Pseudo-Noms

Why do authors take a pseudo-nom?  This has been a question that many readers have asked me.  My answer has always been that it was a matter of privacy.  At least it is for me.  I don’t want someone being able to dig through a phonebook (or doing an internet search) and finding where I live, what my phone number is, or whatever other private stuff they can locate.  However, I wanted my writer’s name to also be close enough to my real name that if someone calls out to me across the room, I won’t look like an idiot if I don’t answer.  So “Liz” really is my first name, and “Kreger” is close enough to my real last name to avoid any faux pas.

Another reason authors may take a pseudo-nom is because she writes under different genres.  We all know … or at least most of us know … that Jayne Ann Krentz is also Jane Castle and Amanda Quick.  All three names represent very distinct genres.  Jayne Ann Krentz for her contemporaries, Amanda Quick for her historicals and Jane Castle for her romantic science fictions.  Makes sense to differentiate between the three.

Then there’s the author who might write erotica but perhaps has a day job teaching second graders.  (This has happened recently.  Don’t recall the author, but it was a big stink).  I know it should make absolutely no difference what a person writes in her spare time, but you can bet that there will always be closed minded people who will kick up a stink because Mrs. Jones writes “smut” and how dare she teach my darlin’ little seven year old.  Pfft.

Well, this past Saturday, I learned of yet another reason for using a different pen name … and this is one I’d never heard of before.  Okay, say you wrote historicals under “Jane Smith” and because traditionally historicals don’t do all that well, your print runs aren’t all that great.  Well, “Jane Smith” decides to write a paranormal and it turns out to be a terrific, fascinating, page turner that promises to blow everything out of the water.  The publisher fears that the bookstore buyers will take a look at “Jane Smith’s” print run and see that she didn’t do so well … regardless of the fact that she originally started out as a historical author … and not order the number of books that this paranormal is sure to sell.  So, the publisher tells “Jane Smith” that she needs to use a new pen name.  For her paranormals, “Jane Smith” becomes “Jasmine Smithers” … or some such name.  She will need to recreate herself under the new pen name, but at the same time, there’s no reflection of a small print runs to influence bookstore buyers.  She’s free to establish a whole new track record for herself.  Don’t know ‘bout you, but that makes perfect sense to me.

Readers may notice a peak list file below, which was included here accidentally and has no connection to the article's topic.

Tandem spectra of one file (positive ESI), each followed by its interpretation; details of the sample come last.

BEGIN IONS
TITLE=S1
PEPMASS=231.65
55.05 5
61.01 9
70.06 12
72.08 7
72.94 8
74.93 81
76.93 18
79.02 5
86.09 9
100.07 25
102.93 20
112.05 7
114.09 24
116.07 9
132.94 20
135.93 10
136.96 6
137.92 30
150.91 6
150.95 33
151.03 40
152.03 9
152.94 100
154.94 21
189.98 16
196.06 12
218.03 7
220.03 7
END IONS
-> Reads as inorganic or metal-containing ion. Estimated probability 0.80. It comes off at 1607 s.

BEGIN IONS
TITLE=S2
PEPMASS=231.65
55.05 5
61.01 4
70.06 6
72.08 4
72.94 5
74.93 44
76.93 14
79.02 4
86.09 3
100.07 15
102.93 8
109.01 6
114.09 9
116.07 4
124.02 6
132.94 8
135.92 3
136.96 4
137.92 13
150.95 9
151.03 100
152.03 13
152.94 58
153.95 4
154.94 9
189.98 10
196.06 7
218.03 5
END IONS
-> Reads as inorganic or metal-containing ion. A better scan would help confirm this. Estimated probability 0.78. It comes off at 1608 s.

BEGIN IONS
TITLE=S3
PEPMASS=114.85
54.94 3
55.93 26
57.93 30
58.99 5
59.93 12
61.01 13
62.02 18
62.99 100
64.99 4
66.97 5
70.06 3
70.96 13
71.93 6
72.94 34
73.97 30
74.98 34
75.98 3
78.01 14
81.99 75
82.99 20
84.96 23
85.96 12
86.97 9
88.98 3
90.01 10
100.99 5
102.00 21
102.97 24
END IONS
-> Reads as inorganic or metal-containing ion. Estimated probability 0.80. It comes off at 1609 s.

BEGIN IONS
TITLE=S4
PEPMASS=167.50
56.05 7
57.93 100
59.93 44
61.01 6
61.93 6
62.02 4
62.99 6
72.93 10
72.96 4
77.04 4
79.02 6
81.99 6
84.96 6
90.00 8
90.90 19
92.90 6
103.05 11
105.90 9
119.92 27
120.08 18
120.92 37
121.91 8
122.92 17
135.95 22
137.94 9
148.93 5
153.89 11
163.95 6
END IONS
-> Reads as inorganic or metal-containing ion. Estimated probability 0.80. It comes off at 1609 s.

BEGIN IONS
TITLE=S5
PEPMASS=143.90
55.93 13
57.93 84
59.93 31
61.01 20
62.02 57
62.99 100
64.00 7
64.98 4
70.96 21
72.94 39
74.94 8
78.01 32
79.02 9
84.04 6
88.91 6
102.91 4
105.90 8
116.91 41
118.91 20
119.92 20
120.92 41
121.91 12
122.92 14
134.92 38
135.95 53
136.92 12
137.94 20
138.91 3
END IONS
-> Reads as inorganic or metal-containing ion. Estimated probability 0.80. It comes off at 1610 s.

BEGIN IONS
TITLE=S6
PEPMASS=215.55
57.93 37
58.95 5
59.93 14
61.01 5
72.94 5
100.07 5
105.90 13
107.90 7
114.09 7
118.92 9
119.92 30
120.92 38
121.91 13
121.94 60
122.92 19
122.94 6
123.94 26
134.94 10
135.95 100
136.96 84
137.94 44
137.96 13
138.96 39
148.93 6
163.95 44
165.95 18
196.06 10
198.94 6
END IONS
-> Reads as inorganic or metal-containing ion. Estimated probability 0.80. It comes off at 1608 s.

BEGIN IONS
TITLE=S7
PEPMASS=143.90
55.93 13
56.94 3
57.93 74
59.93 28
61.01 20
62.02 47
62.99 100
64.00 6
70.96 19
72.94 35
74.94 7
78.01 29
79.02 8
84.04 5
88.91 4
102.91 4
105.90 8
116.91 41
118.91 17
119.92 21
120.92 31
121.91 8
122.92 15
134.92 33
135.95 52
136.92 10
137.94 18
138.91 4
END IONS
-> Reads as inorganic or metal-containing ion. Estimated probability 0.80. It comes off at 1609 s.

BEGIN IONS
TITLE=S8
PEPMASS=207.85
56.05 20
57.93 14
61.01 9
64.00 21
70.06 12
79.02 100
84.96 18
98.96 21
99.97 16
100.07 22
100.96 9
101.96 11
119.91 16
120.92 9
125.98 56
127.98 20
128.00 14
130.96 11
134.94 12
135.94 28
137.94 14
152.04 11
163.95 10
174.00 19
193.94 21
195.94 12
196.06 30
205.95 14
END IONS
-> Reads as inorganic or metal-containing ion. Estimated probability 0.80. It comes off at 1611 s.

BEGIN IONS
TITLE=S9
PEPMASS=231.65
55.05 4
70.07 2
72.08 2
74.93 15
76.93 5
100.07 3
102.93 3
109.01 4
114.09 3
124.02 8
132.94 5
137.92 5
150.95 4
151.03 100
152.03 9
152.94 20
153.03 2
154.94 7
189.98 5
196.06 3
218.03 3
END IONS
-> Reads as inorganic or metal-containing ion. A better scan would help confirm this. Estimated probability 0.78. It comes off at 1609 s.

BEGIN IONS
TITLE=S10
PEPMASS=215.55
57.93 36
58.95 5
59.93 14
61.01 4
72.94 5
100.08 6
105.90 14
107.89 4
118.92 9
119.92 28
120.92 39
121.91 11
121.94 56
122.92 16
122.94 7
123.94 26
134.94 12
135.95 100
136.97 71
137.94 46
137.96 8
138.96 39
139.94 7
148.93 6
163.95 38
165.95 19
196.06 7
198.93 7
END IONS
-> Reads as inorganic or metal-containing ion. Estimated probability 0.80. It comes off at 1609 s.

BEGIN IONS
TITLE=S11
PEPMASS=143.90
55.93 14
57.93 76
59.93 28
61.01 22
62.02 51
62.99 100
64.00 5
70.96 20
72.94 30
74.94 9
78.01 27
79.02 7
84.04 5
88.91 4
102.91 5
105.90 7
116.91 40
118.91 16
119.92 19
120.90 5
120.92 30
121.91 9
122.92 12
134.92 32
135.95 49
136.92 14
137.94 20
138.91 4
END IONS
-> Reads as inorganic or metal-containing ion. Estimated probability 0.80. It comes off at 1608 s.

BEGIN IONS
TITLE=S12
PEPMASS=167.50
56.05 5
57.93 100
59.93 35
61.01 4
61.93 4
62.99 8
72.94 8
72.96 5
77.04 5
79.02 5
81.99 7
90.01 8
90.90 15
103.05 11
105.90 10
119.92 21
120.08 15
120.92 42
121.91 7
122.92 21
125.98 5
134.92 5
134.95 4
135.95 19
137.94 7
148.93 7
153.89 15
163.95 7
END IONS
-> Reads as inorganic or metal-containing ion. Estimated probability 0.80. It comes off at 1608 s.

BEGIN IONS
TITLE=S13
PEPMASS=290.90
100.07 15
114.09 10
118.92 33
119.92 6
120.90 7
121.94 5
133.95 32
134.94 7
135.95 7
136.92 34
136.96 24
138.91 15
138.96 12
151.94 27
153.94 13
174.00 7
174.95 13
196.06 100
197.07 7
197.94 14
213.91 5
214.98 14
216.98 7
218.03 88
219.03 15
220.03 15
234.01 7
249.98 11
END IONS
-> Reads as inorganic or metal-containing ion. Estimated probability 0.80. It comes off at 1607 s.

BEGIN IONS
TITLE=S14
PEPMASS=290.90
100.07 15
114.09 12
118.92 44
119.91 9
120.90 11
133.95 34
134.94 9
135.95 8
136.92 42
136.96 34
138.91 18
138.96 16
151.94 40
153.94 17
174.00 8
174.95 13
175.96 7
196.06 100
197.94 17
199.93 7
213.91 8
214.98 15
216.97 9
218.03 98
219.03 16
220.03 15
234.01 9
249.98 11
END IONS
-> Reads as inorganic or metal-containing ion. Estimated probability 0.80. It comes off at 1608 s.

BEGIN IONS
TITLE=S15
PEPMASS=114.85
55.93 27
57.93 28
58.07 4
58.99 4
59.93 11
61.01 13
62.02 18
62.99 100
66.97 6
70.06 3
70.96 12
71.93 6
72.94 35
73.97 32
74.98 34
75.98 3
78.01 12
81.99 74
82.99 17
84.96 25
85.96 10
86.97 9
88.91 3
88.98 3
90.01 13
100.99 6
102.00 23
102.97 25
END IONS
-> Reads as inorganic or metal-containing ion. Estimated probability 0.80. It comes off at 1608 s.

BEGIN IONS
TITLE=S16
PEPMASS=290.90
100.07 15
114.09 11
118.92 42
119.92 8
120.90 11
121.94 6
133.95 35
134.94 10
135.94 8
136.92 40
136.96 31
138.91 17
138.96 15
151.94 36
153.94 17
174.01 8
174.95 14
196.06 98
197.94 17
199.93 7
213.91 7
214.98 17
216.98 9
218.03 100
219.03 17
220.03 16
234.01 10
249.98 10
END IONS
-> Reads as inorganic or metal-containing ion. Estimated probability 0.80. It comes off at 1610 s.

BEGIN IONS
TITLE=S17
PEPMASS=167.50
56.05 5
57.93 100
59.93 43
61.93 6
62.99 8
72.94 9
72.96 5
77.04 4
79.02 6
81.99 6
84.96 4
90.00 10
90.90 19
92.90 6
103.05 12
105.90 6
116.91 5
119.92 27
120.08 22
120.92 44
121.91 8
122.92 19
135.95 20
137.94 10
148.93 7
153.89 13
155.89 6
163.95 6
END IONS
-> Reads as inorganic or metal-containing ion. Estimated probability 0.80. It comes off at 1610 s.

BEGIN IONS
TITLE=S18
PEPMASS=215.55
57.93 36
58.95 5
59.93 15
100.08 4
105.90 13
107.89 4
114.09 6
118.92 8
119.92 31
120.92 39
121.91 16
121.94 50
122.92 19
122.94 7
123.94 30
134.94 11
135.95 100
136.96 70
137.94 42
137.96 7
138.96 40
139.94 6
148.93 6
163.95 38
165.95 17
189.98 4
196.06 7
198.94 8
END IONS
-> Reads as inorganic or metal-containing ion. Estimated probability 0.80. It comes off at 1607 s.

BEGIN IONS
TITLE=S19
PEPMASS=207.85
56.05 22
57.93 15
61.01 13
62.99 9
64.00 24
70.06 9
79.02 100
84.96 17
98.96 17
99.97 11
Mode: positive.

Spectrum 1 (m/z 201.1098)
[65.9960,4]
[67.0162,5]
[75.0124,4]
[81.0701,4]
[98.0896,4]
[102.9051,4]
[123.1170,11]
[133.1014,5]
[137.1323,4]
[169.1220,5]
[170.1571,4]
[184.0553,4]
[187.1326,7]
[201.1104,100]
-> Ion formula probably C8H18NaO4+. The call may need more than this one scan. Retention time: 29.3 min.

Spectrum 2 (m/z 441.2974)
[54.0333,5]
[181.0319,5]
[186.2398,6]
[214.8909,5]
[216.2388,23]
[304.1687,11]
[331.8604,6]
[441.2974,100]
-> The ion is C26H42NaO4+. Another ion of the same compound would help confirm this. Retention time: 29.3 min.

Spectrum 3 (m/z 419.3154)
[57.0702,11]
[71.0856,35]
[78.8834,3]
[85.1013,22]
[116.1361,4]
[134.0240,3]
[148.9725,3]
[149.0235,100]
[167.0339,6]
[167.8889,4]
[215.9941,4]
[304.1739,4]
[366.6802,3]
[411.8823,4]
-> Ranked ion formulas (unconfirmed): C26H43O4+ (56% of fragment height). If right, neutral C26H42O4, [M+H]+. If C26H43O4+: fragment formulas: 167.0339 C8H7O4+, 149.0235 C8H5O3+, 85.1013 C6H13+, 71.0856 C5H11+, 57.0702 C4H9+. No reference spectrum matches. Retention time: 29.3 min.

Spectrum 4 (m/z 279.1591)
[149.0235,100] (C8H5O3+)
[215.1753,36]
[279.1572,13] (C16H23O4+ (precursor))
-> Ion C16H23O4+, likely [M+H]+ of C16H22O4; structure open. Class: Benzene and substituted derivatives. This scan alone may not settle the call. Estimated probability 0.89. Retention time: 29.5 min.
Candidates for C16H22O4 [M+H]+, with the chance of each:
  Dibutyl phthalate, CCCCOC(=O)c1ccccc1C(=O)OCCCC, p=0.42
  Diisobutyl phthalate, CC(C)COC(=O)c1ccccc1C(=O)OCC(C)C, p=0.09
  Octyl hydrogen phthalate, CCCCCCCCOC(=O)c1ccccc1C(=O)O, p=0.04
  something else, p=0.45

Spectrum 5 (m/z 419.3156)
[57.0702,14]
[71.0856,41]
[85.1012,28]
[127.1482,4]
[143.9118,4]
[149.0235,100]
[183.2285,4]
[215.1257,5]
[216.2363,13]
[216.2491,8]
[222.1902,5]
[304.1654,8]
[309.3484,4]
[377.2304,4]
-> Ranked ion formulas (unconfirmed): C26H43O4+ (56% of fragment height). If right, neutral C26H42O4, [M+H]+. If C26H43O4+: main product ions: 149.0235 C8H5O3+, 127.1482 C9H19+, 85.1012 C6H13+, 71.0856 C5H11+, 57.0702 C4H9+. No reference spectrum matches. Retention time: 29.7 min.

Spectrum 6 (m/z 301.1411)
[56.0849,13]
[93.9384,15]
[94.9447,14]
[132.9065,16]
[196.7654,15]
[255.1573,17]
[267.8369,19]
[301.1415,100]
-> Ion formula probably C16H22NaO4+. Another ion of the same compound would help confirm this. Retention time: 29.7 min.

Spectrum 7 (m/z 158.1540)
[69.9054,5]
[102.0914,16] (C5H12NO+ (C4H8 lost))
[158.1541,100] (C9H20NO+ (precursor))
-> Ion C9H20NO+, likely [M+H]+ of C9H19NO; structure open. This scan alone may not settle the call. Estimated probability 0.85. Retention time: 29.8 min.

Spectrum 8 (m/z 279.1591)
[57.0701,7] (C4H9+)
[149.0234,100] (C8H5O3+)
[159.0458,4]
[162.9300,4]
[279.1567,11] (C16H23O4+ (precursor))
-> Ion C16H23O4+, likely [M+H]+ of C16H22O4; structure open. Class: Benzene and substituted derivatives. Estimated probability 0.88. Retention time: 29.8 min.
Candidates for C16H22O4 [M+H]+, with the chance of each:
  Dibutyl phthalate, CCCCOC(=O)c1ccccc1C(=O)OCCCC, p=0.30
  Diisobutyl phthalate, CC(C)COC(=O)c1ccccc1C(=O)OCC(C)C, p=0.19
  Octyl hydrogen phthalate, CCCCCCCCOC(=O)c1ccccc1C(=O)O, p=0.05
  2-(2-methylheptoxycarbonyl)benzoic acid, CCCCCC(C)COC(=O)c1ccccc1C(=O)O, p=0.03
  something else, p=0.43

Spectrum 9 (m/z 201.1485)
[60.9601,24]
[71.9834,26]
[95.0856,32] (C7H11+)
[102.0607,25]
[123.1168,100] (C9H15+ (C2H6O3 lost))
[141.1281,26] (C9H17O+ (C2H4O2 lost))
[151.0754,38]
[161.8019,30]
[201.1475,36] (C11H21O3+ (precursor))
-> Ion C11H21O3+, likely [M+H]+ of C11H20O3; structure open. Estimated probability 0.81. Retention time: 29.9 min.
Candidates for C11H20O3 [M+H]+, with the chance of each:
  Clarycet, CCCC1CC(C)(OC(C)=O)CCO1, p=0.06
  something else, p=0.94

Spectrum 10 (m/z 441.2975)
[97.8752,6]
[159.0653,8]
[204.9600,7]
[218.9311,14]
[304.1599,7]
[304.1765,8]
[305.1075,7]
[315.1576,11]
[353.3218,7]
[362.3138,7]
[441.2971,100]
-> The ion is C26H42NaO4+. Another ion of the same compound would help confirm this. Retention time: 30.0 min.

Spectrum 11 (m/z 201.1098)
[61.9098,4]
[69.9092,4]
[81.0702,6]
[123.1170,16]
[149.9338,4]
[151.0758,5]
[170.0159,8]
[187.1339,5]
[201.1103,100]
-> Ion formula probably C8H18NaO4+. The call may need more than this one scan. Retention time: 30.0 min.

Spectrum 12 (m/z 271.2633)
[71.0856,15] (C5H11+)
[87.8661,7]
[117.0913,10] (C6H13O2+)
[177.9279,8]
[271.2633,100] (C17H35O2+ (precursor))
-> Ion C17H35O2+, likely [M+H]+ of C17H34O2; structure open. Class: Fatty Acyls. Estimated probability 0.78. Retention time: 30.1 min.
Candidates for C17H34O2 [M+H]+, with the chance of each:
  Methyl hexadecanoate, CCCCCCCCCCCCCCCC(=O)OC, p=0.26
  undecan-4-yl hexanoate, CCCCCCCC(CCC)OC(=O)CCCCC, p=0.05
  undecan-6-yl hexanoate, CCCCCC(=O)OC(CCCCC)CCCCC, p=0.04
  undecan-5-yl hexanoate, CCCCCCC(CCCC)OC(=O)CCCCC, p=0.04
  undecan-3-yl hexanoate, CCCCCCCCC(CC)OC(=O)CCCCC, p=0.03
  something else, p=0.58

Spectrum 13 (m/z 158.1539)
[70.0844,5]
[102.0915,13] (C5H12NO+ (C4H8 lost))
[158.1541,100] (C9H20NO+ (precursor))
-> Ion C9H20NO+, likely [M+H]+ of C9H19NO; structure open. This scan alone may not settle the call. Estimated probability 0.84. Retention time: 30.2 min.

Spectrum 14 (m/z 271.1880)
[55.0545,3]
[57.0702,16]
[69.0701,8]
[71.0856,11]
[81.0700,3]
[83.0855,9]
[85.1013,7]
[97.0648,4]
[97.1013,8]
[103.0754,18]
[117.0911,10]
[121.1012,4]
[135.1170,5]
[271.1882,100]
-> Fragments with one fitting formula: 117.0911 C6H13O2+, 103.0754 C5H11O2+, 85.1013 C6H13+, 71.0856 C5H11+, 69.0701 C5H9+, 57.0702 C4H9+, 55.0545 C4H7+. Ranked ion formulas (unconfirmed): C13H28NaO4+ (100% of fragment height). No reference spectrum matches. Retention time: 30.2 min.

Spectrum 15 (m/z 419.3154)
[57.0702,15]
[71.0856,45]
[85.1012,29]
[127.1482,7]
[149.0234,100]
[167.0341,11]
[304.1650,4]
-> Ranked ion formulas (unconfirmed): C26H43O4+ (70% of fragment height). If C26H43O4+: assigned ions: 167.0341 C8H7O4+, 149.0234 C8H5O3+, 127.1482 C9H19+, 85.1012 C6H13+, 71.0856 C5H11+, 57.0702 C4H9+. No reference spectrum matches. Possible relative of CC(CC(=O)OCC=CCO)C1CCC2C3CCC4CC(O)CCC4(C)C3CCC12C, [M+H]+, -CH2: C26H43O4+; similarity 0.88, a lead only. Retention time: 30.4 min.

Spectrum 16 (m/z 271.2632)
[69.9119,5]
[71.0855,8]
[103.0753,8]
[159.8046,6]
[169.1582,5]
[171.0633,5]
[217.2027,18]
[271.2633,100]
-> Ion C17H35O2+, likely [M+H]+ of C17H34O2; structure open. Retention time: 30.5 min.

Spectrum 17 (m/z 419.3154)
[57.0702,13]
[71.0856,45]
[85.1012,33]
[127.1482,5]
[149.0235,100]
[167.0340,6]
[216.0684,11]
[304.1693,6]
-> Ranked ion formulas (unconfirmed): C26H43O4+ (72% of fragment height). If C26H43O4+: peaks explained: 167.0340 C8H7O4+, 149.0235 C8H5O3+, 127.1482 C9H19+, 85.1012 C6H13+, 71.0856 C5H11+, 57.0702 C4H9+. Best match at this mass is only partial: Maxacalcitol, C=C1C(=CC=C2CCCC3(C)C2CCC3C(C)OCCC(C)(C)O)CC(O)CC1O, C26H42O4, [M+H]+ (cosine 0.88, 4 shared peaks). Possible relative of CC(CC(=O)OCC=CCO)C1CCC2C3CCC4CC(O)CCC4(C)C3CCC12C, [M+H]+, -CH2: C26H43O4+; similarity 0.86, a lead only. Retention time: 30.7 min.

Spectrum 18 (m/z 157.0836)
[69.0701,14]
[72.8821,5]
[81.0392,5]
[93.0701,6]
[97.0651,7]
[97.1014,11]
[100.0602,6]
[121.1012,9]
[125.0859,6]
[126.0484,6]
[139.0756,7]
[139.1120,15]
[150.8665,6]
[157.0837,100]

Anyone else know of another reason to use a pen name?  I’m now writing an urban fantasy and wonder if I should use a different pen name to keep it separate from my romantic science fiction books, or if the genres are close enough to each other that it makes little difference.

‘K.  I’m doing a giveaway to a commenter today.  I have a hardback copy of Darynda Jones’ first urban fantasy … and her Golden Heart winner, by the way … “First Grave on the Right”.  Fabulous book.  I’ll announce the winner tomorrow on Amy’s blog.

About Liz Kreger

Liz Kreger writes science fiction/romances and to date, has two books published by Samhain Publishing ... FORGET ABOUT TOMORROW and PROMISE FOR TOMORROW. Liz is presently branching out to contemporary paranormals and is experimenting with urban fantasy.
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16 Responses to Pseudo-Noms

  1. Jeff Clough says:

    I think with the advent of the internet and the astonishing ease with which you can find people, a pseudonym provides less privacy than it used to. I’m sure an author can take certain steps to make it harder to play connect the dots, but I don’t think any popular author will keep their anonymity for long in our current age.